Children are our future thinks the AEC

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Children are our future thinks the AEC

Two interesting events not directly connected with each other showed that Thailand is coming to grips, as well as gripes, about the arrival of the AEC.

Thai Post released a 124mm long stamp, the longest it has ever issued, in the middle of January. The stamp showed 20 cartoon-style characters bedecked in the national dress of the 10 member nations of ASEAN, with the flags of the member states above each set of two characters.

The 5-baht stamp will, of course, become a collector’s item. The subject matter (ASEAN) and the cartoon-like style are perhaps very sub-consciously designed to appeal to the youth of Thailand and perhaps make them think a little more about what it means to be part of ASEAN, especially as the trading bloc will soon announced itself on the world stage.

National Children’s Day took place on 12 January with events for children occurring all over, from school playgrounds to shopping malls to gated village greens. In some cases a part of the fun entertainment for school children was to name a member nation of ASEAN, or recognise the flag of a member nation.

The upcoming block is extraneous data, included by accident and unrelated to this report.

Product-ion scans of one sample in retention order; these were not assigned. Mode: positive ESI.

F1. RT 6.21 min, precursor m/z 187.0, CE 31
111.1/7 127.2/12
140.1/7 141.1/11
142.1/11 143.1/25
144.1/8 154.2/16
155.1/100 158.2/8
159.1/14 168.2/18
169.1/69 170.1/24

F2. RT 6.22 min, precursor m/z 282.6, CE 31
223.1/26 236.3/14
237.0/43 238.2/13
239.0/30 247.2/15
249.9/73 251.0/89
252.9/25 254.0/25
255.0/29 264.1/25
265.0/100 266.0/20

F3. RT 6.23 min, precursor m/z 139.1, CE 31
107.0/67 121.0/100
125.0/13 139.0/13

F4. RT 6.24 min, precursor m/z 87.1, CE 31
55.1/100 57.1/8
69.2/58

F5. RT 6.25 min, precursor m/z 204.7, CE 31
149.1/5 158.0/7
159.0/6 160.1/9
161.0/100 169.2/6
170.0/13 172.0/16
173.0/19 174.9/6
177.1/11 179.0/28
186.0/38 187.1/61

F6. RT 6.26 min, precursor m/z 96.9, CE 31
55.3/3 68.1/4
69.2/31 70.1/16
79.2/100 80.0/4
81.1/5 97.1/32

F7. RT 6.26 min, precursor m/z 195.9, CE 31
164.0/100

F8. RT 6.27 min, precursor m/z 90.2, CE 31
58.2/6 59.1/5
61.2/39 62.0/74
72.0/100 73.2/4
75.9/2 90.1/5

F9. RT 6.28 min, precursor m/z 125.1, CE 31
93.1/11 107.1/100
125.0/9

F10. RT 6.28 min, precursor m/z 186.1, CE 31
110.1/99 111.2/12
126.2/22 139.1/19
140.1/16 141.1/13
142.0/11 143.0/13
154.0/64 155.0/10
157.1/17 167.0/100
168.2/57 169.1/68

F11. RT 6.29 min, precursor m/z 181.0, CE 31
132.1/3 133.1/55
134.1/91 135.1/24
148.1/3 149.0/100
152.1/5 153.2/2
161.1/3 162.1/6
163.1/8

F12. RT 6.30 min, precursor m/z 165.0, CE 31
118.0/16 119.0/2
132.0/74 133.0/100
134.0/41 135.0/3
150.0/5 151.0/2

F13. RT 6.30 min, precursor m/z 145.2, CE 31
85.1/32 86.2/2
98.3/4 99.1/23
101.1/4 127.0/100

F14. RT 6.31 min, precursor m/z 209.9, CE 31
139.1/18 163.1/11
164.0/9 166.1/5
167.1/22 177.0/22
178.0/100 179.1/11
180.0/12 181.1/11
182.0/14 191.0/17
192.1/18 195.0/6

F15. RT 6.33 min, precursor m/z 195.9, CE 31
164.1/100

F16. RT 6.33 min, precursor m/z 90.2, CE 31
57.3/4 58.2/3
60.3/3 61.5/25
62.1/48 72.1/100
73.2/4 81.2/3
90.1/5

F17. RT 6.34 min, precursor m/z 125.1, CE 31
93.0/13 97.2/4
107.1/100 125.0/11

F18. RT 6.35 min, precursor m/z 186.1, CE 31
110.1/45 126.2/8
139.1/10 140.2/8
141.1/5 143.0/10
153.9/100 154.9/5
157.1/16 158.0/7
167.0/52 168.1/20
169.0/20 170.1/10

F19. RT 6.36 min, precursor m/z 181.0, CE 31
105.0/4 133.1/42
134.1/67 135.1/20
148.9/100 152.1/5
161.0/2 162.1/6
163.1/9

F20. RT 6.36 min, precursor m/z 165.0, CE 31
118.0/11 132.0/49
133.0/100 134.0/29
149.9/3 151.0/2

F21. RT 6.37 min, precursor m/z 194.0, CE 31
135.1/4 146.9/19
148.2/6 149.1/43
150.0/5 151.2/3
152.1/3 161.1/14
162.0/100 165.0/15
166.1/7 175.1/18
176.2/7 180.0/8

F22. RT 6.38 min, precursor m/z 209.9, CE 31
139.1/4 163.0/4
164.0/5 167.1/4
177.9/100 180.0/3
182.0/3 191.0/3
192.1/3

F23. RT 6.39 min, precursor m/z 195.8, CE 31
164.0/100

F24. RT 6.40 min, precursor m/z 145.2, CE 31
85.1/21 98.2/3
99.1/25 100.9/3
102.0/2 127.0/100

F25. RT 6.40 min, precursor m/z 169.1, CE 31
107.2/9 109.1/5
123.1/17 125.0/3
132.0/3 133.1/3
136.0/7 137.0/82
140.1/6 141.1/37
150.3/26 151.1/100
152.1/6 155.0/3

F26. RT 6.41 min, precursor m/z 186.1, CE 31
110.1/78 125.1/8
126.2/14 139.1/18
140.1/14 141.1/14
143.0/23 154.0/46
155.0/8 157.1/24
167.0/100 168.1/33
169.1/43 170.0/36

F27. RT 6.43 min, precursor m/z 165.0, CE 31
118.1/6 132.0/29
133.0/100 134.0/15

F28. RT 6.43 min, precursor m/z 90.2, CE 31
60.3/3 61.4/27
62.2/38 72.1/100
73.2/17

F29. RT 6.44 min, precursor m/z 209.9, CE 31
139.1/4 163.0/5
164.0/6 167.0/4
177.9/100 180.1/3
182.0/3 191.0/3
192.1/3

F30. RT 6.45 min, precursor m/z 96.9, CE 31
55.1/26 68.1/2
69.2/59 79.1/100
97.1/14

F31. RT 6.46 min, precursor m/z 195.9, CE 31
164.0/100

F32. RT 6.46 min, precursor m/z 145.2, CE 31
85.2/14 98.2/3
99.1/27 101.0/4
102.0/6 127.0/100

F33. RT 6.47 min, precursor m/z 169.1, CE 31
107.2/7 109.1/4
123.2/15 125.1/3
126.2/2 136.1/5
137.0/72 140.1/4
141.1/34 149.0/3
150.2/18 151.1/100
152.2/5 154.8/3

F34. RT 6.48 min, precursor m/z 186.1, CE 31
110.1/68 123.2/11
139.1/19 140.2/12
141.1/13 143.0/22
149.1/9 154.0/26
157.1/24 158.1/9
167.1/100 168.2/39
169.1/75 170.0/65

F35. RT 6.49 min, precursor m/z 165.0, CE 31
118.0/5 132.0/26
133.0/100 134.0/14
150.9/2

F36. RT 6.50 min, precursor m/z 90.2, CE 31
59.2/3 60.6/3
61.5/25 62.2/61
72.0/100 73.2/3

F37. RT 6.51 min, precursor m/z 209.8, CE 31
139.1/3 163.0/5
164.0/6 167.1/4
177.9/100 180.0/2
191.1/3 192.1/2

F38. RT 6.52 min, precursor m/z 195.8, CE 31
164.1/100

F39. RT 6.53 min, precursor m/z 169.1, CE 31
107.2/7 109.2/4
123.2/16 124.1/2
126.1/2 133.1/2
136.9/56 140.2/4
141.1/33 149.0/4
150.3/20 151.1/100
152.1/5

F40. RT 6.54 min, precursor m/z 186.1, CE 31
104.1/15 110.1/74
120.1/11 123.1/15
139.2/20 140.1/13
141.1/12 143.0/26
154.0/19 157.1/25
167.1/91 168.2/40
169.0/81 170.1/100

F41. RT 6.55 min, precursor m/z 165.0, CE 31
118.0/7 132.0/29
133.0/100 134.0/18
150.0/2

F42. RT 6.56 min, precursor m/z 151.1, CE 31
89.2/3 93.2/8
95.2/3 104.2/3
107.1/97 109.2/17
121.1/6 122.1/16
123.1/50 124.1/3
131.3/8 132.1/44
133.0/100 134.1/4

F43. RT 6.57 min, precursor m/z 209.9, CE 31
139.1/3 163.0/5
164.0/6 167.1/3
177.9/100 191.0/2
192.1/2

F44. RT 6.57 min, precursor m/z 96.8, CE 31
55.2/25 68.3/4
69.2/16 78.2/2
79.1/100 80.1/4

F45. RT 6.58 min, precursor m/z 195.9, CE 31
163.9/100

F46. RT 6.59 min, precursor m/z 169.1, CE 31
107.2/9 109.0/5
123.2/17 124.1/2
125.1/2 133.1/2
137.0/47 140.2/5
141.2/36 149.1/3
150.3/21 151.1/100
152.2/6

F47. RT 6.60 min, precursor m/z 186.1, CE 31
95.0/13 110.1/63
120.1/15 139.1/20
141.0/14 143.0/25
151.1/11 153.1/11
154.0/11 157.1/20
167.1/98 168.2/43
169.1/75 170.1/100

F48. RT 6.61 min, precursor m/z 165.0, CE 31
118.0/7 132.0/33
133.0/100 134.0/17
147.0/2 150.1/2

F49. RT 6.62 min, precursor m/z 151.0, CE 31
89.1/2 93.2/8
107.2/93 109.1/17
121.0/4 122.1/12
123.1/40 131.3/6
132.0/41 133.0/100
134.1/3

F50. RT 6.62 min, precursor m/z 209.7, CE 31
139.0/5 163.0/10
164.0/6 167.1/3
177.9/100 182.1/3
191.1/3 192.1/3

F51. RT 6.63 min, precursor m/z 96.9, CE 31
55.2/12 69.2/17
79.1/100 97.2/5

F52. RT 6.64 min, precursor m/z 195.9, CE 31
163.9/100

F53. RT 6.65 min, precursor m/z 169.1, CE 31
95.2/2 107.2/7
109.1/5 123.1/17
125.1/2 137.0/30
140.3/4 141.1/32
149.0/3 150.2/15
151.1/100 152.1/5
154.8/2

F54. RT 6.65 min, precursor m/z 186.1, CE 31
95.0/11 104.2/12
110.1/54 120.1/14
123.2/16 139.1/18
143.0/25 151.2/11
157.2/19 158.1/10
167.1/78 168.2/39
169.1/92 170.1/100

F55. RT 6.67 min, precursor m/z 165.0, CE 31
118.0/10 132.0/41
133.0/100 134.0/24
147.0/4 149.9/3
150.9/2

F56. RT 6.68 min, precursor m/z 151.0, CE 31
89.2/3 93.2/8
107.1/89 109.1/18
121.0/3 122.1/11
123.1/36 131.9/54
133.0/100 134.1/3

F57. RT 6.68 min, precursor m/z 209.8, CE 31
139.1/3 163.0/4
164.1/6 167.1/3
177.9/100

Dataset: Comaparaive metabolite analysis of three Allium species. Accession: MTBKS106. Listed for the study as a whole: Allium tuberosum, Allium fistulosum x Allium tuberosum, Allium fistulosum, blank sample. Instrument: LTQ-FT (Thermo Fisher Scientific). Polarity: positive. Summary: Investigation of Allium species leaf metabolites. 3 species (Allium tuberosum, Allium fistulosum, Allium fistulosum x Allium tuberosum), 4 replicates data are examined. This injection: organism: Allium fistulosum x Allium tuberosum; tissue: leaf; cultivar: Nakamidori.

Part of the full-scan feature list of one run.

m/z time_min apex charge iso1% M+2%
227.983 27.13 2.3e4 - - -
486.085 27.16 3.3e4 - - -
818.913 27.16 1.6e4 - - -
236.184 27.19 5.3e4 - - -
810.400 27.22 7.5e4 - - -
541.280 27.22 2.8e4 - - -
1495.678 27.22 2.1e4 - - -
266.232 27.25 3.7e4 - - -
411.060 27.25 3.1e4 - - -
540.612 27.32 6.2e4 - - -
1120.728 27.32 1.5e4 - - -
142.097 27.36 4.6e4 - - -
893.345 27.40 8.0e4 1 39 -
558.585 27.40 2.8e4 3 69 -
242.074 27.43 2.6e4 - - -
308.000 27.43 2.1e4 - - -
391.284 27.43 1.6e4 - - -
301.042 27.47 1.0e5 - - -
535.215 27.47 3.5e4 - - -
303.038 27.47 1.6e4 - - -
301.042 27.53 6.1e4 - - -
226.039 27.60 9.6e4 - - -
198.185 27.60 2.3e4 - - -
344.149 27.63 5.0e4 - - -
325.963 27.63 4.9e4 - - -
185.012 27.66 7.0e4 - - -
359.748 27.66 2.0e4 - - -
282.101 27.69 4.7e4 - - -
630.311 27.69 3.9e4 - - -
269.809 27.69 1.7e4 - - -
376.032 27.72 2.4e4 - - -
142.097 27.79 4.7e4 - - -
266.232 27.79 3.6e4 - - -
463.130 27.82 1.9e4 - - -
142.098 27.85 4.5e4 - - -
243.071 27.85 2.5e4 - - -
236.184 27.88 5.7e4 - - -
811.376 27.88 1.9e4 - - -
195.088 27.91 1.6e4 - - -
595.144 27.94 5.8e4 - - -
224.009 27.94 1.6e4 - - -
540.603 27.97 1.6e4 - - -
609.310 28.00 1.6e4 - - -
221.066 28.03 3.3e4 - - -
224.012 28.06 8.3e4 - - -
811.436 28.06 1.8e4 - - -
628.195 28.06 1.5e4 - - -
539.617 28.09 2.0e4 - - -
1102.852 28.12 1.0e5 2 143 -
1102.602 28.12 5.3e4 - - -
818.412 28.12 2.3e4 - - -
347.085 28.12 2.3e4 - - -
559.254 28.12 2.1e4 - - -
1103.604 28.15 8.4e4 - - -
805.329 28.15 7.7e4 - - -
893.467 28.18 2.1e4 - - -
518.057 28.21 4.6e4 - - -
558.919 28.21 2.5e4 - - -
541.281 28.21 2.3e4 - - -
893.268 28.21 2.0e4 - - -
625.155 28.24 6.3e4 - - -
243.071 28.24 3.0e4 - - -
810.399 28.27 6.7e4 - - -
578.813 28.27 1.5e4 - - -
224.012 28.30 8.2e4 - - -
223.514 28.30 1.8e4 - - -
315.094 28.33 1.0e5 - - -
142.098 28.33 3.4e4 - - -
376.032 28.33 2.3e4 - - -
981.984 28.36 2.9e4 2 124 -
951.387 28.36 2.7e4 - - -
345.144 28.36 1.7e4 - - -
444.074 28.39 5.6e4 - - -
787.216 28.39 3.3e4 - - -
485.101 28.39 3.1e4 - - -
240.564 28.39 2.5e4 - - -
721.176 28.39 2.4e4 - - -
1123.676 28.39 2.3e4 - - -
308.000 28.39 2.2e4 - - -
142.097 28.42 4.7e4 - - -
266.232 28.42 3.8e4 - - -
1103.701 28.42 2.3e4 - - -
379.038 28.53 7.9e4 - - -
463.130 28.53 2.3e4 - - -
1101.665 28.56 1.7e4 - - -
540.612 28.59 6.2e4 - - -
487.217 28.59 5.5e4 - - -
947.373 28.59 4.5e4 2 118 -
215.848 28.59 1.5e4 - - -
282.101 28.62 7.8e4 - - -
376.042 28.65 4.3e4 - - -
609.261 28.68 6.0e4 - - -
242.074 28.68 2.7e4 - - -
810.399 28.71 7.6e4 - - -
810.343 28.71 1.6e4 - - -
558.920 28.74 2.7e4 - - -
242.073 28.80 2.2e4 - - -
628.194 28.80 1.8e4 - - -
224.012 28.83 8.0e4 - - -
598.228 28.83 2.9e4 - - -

Taken individually, the occasional school question and answer session and the Thai postage stamp are hardly heavy-handed reminders of where the nation is about to be in less than three years. Yet collectively and in line with other equally subtle but nonetheless definite propaganda (for want of a better term) there is no doubt the message is sinking in that Thailand is about to face a huge change to the way it has done economic business.

How will the AEC impact on Thailand’s unemployment rate, for example? The nation ranked number three in the world in 2012 with an unemployment rate of just 0.7 percent of its 36-million plus labour force. Will the AEC lead to greater unemployment?

A hard question to answer, although when you break down the workforce into sectors you see 40.7 percent is engaged in agriculture, so it shouldn’t be impacted to any great degree.

Services is now the largest sector in the economy at around 46.1 percent and, at least in the early stages of the full implementation of the AEC, it too should be reasonably unaffected.

Industry, which makes up 13.2 percent of the workforce, is the one area where unemployment levels may rise.

So, how should Thailand prepare to minimise a potential rise in unemployment? One example might be taken from the highly successful Wangnamyen Dairy Cooperative whose executives have begun training their staff in English. While there are those who see understanding Chinese as the next big thing, the reality remains that English is still the lingua franca of business, and as such a good working knowledge of it should mitigate against losing a job.